A few levels later, in a computer room, you meet B-12, a hovering robot helper and sidekick that gives the cat a vitamin-like boost of intelligence, fills him in on the what’s happened to the world, and gives him a smart-phone-like computer attached to a vest. (At first the cat does not like this, falls over, but deals with it.) Initially on seeing this, I was deflated. I would have preferred just being the cat sniffing around within this seemingly dead world. But the narrative artists and game makers want to elevate the tale and make the world feel less lonely. In fact, as you’ll discover, it’s not unpopulated at all.

It’s absolutely nothing new in games to play as an animal that appears realistic. Off the top of my head, the first mystery game I remember to have a realistic, animal eye’s view was Nintendo’s Geist, where you possess a dog to move through small spaces. Nintendogs + Cats let you pet cats virtually and help them grow. Stray is not the next big thing in terms of innovation. But it’s a very, very tight game wrapped in a story stippled with empathy. As you move through the mystery and have some feline recollections, you realize this feline being is not really cute. The ardent, nameless cat is endeavoring to move forward in life, trying to survive as it solves a mystery, and then, with B-12, get back home. It’s not easy and their lives can be sad. But the cat abides, like me, as I try to recover and return home to a land of health.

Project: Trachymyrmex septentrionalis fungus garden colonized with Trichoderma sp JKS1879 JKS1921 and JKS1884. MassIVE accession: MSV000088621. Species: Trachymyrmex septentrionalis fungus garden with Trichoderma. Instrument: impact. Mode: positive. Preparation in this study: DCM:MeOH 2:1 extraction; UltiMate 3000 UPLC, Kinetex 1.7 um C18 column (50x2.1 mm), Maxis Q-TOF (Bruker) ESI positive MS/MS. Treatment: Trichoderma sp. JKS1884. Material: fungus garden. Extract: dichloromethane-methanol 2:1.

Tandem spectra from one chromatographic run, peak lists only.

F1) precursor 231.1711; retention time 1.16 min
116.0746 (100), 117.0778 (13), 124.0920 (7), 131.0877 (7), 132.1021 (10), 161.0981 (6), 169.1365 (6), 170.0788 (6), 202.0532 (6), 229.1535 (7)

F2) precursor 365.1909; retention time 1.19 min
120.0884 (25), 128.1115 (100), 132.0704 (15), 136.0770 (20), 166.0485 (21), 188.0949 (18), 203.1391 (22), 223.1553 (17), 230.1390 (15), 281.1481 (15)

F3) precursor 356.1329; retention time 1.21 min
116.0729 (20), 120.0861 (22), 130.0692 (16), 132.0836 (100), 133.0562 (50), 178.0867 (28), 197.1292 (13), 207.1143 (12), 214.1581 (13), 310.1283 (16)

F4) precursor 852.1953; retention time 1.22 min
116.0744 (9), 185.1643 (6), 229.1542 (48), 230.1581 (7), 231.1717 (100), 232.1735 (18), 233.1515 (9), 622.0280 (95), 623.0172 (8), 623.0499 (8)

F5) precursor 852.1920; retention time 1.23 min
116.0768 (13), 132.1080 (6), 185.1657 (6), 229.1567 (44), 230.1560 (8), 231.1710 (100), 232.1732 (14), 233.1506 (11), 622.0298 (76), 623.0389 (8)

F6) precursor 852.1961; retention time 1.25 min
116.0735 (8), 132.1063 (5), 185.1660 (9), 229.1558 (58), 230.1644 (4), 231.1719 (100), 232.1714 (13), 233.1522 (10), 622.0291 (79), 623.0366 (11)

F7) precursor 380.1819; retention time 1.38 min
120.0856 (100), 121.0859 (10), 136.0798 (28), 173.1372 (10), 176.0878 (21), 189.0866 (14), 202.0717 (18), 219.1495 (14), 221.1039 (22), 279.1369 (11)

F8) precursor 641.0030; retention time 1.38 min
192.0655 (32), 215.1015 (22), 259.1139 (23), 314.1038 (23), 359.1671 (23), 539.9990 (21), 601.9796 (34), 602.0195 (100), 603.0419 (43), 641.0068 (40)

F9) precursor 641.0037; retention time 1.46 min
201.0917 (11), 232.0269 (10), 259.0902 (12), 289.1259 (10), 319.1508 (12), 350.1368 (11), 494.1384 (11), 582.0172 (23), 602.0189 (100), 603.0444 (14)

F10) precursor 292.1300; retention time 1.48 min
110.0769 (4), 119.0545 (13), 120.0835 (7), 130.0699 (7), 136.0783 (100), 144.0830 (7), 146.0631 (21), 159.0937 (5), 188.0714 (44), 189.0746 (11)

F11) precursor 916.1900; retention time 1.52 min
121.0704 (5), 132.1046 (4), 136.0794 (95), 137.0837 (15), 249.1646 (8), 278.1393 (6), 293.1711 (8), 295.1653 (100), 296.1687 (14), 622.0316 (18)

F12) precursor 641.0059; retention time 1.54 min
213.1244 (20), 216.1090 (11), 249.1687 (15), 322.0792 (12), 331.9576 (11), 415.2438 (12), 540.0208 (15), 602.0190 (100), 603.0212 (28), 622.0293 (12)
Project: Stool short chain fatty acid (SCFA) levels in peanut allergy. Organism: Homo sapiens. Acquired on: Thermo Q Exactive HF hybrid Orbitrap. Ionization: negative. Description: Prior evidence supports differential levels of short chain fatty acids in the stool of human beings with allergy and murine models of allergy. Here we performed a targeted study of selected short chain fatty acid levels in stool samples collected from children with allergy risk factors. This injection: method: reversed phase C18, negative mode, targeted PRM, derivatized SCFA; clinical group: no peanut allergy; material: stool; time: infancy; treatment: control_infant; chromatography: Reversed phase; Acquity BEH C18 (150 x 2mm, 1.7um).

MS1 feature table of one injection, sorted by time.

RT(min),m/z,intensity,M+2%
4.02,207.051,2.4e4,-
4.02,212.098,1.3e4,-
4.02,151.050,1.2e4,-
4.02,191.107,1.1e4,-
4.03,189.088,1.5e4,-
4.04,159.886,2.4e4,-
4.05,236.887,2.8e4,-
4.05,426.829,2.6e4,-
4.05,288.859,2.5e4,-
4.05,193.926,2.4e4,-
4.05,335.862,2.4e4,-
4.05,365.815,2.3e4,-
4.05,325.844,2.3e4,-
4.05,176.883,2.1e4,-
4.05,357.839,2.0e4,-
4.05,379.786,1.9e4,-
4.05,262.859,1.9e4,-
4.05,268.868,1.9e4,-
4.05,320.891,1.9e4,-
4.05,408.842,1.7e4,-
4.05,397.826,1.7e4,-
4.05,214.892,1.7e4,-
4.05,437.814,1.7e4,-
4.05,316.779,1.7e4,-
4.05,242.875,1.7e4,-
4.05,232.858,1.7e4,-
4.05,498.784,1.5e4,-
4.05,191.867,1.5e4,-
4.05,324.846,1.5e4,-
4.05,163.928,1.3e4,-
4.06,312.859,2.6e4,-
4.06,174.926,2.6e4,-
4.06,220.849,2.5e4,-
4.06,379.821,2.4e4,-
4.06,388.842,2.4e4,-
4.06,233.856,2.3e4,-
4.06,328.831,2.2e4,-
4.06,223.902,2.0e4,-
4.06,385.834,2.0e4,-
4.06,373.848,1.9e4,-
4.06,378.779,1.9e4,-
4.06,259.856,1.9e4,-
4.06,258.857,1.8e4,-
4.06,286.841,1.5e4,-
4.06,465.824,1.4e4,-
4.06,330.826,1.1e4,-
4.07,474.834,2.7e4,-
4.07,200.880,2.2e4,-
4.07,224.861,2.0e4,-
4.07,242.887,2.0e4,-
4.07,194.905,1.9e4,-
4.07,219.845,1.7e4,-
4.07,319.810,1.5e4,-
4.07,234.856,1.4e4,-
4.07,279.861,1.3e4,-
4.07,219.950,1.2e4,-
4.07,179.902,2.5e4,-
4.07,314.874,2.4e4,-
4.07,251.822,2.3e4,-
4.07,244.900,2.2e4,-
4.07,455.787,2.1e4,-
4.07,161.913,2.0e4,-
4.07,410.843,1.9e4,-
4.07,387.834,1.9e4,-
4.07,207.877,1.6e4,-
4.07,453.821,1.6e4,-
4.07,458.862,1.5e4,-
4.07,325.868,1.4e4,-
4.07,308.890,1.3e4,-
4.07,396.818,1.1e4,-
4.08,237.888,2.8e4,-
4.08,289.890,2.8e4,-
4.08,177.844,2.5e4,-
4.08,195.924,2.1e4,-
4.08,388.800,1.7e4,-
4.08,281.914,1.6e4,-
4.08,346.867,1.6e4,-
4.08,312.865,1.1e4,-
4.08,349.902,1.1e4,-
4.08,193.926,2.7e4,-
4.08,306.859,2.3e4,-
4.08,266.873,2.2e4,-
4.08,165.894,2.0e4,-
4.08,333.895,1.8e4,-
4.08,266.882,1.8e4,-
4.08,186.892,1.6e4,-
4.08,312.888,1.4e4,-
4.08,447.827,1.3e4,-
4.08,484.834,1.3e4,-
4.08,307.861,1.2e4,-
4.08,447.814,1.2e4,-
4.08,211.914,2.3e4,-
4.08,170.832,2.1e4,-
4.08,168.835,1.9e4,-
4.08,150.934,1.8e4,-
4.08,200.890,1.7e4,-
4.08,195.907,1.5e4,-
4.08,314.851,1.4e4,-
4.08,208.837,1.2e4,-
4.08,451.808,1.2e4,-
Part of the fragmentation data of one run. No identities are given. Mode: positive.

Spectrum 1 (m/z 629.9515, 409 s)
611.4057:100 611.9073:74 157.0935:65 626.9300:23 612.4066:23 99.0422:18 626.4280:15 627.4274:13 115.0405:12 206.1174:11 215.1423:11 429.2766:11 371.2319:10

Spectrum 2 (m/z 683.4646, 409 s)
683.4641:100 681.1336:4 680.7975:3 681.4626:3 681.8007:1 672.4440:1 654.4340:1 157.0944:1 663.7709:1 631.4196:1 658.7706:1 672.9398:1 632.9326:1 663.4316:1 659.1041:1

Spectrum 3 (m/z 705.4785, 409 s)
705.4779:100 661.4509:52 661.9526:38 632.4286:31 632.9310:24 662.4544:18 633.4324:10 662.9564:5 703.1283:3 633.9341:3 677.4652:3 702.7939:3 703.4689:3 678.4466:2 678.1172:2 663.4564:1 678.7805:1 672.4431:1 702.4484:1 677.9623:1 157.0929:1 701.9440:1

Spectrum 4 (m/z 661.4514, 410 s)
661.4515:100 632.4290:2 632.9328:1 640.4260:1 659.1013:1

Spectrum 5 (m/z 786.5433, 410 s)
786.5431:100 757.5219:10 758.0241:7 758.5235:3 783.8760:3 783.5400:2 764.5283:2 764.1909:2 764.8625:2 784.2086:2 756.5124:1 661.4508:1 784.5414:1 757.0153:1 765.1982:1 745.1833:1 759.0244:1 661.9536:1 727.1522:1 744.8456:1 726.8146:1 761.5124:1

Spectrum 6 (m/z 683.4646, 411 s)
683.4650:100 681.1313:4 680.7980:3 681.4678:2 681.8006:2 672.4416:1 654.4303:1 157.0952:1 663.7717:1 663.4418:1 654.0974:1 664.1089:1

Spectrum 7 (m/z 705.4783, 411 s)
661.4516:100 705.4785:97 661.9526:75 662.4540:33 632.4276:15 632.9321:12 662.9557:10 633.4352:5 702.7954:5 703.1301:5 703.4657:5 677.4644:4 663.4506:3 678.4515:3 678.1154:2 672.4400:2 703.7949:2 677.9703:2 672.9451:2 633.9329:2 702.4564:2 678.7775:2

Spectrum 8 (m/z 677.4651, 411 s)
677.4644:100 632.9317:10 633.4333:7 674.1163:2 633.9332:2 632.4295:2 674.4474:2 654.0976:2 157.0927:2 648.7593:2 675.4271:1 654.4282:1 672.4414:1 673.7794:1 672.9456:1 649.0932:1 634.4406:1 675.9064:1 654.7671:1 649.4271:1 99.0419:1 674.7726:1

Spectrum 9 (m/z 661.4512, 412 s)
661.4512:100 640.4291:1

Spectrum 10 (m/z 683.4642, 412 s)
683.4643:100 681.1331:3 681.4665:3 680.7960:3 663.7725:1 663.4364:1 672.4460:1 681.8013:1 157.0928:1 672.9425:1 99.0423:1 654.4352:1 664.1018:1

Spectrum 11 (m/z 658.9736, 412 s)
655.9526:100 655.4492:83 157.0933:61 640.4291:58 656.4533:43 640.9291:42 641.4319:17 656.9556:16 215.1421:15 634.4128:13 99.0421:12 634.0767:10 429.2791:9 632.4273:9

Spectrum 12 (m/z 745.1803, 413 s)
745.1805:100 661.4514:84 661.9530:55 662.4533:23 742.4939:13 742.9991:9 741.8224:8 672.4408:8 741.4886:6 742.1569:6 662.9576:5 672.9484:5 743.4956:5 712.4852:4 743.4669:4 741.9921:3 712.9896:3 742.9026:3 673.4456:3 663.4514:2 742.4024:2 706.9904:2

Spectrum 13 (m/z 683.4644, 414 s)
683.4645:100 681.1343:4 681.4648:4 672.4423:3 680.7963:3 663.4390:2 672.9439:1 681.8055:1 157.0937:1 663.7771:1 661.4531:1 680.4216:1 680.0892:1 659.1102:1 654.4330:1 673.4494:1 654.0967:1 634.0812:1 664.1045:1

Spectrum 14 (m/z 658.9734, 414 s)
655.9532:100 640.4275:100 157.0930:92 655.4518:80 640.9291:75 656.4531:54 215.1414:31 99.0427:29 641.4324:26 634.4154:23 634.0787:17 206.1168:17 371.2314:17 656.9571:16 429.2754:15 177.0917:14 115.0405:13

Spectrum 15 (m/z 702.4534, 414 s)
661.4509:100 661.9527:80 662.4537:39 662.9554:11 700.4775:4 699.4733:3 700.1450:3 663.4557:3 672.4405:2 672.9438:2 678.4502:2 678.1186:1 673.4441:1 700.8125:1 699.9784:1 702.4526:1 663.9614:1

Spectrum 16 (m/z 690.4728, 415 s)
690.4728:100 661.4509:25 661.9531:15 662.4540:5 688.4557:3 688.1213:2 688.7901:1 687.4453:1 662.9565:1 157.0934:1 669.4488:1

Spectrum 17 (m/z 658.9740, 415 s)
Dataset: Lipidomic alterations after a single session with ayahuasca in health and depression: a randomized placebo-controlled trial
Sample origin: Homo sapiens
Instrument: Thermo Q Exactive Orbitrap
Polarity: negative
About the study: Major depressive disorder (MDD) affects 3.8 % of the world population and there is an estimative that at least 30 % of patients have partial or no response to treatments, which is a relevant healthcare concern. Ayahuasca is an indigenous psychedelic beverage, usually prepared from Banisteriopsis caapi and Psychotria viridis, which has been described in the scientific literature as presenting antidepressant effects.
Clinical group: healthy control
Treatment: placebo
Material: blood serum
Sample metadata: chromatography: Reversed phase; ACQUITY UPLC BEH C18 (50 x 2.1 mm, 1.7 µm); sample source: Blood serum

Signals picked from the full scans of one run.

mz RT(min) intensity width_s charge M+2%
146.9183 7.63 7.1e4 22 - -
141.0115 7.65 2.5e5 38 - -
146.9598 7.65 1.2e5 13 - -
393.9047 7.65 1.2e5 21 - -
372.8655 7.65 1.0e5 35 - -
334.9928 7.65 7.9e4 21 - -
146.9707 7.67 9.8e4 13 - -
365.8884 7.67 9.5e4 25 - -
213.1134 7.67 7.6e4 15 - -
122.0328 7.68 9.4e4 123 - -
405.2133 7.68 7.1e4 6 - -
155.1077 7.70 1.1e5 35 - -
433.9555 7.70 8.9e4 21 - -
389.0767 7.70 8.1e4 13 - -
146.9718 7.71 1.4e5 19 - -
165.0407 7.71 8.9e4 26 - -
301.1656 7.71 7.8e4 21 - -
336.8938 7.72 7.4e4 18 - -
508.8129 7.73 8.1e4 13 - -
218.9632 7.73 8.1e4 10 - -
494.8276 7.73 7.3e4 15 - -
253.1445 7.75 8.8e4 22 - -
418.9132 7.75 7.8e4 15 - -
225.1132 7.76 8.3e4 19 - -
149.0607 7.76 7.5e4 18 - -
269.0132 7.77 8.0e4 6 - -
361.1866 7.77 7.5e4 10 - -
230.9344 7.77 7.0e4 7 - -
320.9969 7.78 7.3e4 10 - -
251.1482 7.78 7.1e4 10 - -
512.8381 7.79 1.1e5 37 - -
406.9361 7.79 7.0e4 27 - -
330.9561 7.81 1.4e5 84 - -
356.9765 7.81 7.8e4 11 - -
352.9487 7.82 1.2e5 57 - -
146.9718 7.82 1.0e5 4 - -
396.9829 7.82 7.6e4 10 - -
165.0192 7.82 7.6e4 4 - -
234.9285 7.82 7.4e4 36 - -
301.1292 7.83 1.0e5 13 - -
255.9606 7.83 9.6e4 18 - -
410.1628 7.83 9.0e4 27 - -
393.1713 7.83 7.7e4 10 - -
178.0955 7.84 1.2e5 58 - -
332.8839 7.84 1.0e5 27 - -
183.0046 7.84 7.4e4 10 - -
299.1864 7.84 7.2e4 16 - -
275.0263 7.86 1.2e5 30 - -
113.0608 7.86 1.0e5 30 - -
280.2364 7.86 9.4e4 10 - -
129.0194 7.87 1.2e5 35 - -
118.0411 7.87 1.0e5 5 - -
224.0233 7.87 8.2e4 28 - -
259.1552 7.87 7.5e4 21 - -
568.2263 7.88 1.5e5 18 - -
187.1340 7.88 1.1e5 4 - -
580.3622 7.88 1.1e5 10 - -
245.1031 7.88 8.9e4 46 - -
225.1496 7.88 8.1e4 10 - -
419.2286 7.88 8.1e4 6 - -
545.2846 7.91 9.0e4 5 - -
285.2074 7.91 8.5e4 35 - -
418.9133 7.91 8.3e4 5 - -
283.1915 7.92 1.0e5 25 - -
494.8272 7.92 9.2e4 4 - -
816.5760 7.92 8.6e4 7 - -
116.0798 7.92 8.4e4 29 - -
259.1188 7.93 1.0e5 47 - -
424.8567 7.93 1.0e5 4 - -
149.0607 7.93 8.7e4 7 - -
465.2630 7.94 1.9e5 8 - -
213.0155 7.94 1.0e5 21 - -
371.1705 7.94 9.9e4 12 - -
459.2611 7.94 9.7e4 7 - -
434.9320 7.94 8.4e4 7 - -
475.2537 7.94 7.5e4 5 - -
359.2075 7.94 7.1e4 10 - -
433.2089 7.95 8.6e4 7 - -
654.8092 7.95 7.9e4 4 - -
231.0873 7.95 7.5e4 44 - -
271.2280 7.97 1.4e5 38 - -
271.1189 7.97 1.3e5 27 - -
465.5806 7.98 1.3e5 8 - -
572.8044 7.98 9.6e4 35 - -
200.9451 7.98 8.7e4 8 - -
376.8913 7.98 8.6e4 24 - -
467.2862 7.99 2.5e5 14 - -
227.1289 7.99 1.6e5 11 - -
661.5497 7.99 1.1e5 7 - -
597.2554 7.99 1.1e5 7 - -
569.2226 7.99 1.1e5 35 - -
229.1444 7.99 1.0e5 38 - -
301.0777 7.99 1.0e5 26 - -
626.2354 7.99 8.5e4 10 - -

In Escape Academy you solve puzzles (for a grade) to move from room to room iam8bit

Another puzzle-based offering of note is Escape Academy, a game inspired by the escape room trend of a few years ago. I never liked the idea of being trapped in a claustrophobic room with potentially bad-smelling others, trying to procure clues to get out, and I liked it less during the pandemic. But I enjoy Escape Academy because it doesn’t require me to leave the house (with a walker, I can’t leave much now, anyway).

This nicely-priced game is the first published by iam8bit, a 17-year old, Los Angeles art collective which has broadened its scope to become a media company. There’s a plethora of puzzles here, all wrapped up in a story in which you attend a school to become the best Escapist. It’s a sometimes-enthralling game to play on the couch with pals or online as well. It’s also character-rich, but without a lot of recorded dialog. Rather, you’ll read a lot of text as if this were an older Nintendo DS game.

The writers show their love for the pun-filled games of the past. While the timed puzzles become harder and harder, the humor pretty much stays the same. It’s a happy distraction, at first. Then, it becomes too much. Comedy is the hardest thing to pull off with game narrative because nuance and subtlety is still something writers struggle with as game developers try to coax you with excitement to get to the next level.

Solving the brain busters in one room permits progress to the next. You feel satisfaction and, sometimes, pride. You’re given letter grades and receiving an “A” is the goal. Adding features like “Hack The Professor” lets you compete against game’s A.I., another reason to gloat or just utter “Phew!” if you win. The “Do Not Drown” mode sadistically places you at the bottom of a tower which fills with water if you can’t ascend to the top quickly enough.

If you hurry through Escape Academy, you may become frustrated and give it up altogether. It’s better to savor the game over time, puzzle by puzzle. You’ll not only get a sense of fulfillment and accomplishment, those puns won’t be quite as overwhelmingly annoying. In ‘Stray’ You Live, And Sometimes Die, As a Cat on the Run